support groupsAs some smart person once observed, looking for work is work, darn hard work.  And the pay stinks.  It's a process full of frustration and disappointment, which makes keeping the focus and motivation necessary for a good outcome difficult.  But you don't have to go it alone.  The Portland/Multnomah County area is full of people in the same boat as you, willing and able to offer their comradery, support and advice to help you through these trying times.  I recently sat in on one such group, the Job Finders Support Group, which meets at the Capitol Hill branch, noon to 3pm every Friday.  I was greeted warmly by a bunch of very together people who were happy to share their experiences with job applications, networking events, social media, the latest job search-related apps, company research, interview strategies - in short, they were on top of all different aspects of the job search game and very encouraging and supportive of each other.  It is facilitated by local author Cleon Cox and he lists many other local support groups and other job seeking resources on his website.  Another source of support in the east county area is the Job Seekers Support Group which meets at Gresham Library at 1:30pm on Tuesdays. Finally, an option in your job search arsonal is the job fair, where employers vie for the attention of prospective employees like you - the State of Oregon website lists job fairs and events in the area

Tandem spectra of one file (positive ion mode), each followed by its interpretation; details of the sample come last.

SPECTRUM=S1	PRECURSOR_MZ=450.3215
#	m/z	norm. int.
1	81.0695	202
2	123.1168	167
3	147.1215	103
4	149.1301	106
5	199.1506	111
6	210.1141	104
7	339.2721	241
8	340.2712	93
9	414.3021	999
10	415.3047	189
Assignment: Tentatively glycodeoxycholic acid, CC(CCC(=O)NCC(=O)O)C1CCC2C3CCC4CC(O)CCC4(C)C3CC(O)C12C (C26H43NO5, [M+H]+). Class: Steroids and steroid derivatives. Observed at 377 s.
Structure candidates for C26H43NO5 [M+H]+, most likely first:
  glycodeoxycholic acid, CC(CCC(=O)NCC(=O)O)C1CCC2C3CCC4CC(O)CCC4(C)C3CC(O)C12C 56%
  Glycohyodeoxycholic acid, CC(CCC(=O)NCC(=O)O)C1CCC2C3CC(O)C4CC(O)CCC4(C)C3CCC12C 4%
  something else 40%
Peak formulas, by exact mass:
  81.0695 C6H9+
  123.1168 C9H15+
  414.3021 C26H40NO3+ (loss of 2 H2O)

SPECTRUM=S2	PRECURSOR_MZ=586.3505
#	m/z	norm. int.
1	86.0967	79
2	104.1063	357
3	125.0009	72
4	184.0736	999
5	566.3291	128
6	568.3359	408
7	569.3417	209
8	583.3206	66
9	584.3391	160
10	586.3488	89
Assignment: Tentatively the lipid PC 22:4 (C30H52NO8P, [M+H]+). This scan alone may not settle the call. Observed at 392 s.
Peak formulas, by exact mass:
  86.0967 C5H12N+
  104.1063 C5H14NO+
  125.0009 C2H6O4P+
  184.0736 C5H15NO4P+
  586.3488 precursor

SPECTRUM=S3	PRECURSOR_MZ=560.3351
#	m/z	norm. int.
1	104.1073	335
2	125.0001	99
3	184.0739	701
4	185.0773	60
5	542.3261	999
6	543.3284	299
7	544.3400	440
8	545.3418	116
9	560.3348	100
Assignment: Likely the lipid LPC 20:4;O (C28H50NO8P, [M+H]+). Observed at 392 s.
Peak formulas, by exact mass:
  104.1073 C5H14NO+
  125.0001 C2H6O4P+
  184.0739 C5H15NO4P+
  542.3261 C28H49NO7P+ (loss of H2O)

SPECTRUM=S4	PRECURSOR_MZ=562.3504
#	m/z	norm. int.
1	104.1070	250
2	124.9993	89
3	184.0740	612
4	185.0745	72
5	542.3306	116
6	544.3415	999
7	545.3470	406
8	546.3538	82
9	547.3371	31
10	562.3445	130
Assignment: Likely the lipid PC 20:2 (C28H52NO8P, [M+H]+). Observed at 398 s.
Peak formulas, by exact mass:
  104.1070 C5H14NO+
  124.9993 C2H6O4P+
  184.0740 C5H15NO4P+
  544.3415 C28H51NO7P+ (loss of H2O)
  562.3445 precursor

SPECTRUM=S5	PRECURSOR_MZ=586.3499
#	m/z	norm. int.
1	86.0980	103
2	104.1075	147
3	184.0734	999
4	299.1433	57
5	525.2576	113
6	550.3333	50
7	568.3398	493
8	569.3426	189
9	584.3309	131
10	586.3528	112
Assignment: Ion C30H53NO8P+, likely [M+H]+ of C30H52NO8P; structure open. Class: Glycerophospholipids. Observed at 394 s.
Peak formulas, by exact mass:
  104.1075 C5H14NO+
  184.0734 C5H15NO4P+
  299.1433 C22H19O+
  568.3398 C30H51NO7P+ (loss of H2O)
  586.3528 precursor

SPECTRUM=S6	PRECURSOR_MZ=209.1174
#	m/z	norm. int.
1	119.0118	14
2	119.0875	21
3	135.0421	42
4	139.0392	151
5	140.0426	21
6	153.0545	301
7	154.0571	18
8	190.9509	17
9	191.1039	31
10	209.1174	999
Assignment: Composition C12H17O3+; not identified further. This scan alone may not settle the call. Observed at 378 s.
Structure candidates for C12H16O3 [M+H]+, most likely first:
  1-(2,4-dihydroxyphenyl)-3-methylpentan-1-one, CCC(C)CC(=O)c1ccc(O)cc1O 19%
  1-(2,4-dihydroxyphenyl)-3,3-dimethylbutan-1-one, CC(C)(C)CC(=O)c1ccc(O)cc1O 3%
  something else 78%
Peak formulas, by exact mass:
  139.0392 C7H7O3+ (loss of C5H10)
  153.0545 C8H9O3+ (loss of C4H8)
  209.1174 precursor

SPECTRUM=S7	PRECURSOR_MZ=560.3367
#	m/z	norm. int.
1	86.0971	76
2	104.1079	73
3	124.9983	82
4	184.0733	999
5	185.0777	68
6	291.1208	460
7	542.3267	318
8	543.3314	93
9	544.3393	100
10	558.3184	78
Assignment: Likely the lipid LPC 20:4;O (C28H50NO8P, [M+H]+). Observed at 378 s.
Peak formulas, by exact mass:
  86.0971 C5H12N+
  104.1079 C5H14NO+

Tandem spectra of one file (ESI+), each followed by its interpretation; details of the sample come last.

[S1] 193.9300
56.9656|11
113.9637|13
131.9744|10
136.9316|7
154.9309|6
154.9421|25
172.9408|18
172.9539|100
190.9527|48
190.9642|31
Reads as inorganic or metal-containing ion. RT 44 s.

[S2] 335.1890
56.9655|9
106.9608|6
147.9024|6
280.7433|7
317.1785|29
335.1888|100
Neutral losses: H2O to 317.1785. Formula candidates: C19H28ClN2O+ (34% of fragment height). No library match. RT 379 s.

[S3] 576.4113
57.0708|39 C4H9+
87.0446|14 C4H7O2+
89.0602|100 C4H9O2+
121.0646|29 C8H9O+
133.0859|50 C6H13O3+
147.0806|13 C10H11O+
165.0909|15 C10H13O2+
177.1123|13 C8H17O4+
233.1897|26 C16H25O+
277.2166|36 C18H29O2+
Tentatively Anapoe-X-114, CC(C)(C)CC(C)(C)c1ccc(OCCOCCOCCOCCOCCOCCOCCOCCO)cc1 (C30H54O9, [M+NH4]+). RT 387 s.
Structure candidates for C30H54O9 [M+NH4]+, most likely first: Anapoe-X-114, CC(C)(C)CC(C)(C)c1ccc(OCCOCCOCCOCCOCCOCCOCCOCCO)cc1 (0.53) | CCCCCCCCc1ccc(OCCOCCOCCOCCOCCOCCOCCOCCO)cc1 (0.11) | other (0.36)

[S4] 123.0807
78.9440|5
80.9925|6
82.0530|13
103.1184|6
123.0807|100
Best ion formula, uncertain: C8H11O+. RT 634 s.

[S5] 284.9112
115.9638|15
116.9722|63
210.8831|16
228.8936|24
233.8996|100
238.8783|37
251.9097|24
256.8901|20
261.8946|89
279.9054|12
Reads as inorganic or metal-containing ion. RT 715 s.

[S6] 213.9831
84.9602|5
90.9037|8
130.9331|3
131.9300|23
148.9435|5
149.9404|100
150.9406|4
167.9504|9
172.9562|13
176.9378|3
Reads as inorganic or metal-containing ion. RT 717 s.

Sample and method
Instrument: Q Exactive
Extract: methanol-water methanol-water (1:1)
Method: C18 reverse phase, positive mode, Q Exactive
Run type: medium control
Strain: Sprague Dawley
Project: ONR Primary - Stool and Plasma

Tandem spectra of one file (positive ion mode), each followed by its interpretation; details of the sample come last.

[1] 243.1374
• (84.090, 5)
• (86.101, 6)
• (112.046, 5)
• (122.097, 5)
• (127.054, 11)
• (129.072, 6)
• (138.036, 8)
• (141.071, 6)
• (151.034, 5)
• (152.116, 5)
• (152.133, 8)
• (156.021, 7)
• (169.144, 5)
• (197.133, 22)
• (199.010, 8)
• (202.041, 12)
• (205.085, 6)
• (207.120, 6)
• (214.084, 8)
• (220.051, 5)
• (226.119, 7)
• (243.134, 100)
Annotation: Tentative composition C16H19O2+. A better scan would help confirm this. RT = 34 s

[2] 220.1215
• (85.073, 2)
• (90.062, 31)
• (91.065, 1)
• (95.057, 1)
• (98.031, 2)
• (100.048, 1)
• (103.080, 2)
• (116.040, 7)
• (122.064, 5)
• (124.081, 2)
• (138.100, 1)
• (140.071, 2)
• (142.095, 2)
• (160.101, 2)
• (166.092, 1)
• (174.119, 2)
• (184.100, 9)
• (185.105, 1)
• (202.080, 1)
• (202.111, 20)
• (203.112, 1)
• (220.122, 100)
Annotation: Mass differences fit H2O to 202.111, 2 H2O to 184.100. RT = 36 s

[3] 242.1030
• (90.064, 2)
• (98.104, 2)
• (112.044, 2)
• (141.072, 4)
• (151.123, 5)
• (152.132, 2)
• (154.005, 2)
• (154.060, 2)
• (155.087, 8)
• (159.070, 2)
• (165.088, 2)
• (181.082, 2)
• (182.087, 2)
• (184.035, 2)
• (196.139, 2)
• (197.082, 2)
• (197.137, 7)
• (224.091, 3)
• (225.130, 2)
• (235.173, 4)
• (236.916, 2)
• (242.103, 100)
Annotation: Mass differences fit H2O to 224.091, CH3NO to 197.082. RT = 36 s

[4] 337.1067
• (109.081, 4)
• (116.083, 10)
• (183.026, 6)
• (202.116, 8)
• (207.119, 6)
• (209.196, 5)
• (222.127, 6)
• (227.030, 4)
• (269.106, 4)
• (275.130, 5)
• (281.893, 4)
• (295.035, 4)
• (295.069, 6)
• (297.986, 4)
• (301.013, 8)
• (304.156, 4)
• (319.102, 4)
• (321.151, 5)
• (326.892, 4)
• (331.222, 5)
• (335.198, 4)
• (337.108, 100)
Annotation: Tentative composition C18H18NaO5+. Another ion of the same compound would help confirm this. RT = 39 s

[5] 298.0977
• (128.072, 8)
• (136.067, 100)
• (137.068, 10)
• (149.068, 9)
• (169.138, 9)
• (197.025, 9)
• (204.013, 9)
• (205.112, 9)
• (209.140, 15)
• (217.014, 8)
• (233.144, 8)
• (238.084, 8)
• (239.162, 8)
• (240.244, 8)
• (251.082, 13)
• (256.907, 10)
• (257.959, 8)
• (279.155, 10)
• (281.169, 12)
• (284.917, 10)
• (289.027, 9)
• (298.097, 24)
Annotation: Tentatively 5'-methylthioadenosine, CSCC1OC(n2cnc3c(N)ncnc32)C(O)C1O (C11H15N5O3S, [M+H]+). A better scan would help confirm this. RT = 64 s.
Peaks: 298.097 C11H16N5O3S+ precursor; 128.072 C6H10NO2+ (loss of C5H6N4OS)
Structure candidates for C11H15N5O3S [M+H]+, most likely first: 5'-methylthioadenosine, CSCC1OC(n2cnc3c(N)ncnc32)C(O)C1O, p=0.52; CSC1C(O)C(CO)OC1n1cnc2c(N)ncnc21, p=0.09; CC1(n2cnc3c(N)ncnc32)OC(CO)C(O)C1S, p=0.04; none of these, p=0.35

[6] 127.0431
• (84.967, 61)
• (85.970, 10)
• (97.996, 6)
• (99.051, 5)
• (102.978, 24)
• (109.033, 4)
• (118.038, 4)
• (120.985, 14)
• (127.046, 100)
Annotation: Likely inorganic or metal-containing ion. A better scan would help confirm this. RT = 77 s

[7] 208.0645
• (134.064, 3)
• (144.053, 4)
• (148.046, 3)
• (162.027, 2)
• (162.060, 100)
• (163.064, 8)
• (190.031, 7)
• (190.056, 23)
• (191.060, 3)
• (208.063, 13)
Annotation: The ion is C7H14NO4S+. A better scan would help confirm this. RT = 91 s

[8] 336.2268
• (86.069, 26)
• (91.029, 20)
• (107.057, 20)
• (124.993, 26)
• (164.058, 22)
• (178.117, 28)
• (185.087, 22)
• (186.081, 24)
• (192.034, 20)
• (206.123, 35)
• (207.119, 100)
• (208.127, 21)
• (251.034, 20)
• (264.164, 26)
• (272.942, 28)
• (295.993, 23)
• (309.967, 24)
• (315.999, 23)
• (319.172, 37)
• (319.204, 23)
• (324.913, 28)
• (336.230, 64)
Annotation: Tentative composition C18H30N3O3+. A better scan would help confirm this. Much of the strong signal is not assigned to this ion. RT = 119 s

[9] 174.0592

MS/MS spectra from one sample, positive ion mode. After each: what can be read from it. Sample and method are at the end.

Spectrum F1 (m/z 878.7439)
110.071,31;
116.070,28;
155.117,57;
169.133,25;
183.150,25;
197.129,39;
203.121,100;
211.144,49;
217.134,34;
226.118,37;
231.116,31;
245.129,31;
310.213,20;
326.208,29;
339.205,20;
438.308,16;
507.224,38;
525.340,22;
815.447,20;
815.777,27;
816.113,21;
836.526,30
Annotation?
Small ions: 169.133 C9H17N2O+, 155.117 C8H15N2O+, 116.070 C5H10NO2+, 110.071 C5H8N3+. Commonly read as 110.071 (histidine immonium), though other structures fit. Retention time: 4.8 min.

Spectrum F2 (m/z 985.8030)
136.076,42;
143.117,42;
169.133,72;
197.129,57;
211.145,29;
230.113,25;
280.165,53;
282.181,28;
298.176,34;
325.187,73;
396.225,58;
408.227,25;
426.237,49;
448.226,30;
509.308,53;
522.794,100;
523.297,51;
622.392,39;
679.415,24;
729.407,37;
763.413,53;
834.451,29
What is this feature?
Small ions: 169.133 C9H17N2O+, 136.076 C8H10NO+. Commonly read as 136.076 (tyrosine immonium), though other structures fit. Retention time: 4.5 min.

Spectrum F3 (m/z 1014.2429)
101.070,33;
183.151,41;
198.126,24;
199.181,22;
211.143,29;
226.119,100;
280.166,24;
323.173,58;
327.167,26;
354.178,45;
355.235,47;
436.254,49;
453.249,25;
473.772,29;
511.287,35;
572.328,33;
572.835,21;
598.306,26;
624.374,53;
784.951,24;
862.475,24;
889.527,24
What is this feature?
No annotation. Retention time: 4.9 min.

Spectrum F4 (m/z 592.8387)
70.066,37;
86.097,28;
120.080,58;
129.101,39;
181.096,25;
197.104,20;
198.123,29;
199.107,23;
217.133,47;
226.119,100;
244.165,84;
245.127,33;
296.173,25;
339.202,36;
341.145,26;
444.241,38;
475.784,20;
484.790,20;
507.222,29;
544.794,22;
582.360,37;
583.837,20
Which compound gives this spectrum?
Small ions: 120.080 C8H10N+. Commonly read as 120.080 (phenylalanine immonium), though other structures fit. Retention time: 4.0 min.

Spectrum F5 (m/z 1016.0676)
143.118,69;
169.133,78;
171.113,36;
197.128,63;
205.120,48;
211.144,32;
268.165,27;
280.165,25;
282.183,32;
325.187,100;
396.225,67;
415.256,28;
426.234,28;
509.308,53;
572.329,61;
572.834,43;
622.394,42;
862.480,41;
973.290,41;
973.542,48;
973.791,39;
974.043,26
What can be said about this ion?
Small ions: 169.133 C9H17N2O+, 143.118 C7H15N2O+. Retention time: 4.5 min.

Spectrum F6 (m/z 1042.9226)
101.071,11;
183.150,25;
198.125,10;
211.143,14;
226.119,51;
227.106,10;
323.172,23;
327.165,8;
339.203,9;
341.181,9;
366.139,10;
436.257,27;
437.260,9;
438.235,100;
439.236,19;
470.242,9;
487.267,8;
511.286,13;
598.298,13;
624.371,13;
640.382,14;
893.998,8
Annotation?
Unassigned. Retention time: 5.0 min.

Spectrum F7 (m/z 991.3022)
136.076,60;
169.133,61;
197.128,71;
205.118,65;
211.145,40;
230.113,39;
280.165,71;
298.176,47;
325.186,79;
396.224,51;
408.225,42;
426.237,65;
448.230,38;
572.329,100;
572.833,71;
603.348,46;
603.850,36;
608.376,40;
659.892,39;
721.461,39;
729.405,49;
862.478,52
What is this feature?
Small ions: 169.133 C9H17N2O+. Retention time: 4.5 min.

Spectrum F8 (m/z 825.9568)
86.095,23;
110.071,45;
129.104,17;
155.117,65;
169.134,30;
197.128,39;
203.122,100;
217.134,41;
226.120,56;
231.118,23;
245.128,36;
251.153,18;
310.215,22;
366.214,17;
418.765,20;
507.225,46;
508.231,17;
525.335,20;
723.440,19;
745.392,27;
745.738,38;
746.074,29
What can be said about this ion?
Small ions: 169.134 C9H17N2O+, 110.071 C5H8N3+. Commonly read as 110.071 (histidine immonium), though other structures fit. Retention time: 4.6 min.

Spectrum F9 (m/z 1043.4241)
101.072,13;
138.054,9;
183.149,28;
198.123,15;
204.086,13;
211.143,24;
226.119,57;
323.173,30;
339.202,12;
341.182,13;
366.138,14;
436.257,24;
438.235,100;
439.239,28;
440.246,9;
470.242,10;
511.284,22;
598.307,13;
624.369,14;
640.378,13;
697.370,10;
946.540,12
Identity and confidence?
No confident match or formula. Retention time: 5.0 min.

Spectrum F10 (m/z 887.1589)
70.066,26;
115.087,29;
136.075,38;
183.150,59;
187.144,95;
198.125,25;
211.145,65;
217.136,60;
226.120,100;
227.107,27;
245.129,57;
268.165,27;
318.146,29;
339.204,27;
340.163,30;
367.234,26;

Need help finding more job resources? Let us help!

Wikipedia logo.Wikipedia, is a free encyclopedia with over 4 million articles in multiple languages, created by users all over the world. Can you trust all of them? Probably not, although this website can be great for finding a quick answer when you don't need the information to be 100%-guaranteed accurate.

Your professor or teacher might say that you can't use Wikipedia when you're writing a research paper - but this doesn't mean that it's not useful to you in your research. Many of the articles in Wikipedia have citations indicated throughout them, and a list of references at the end where the authors are claiming to have found their information. This doesn't prove that everything in the Wikipedia article is true - but if you find a fact that you need, you can use the citations and the list of references in the article to find out which source might have that fact.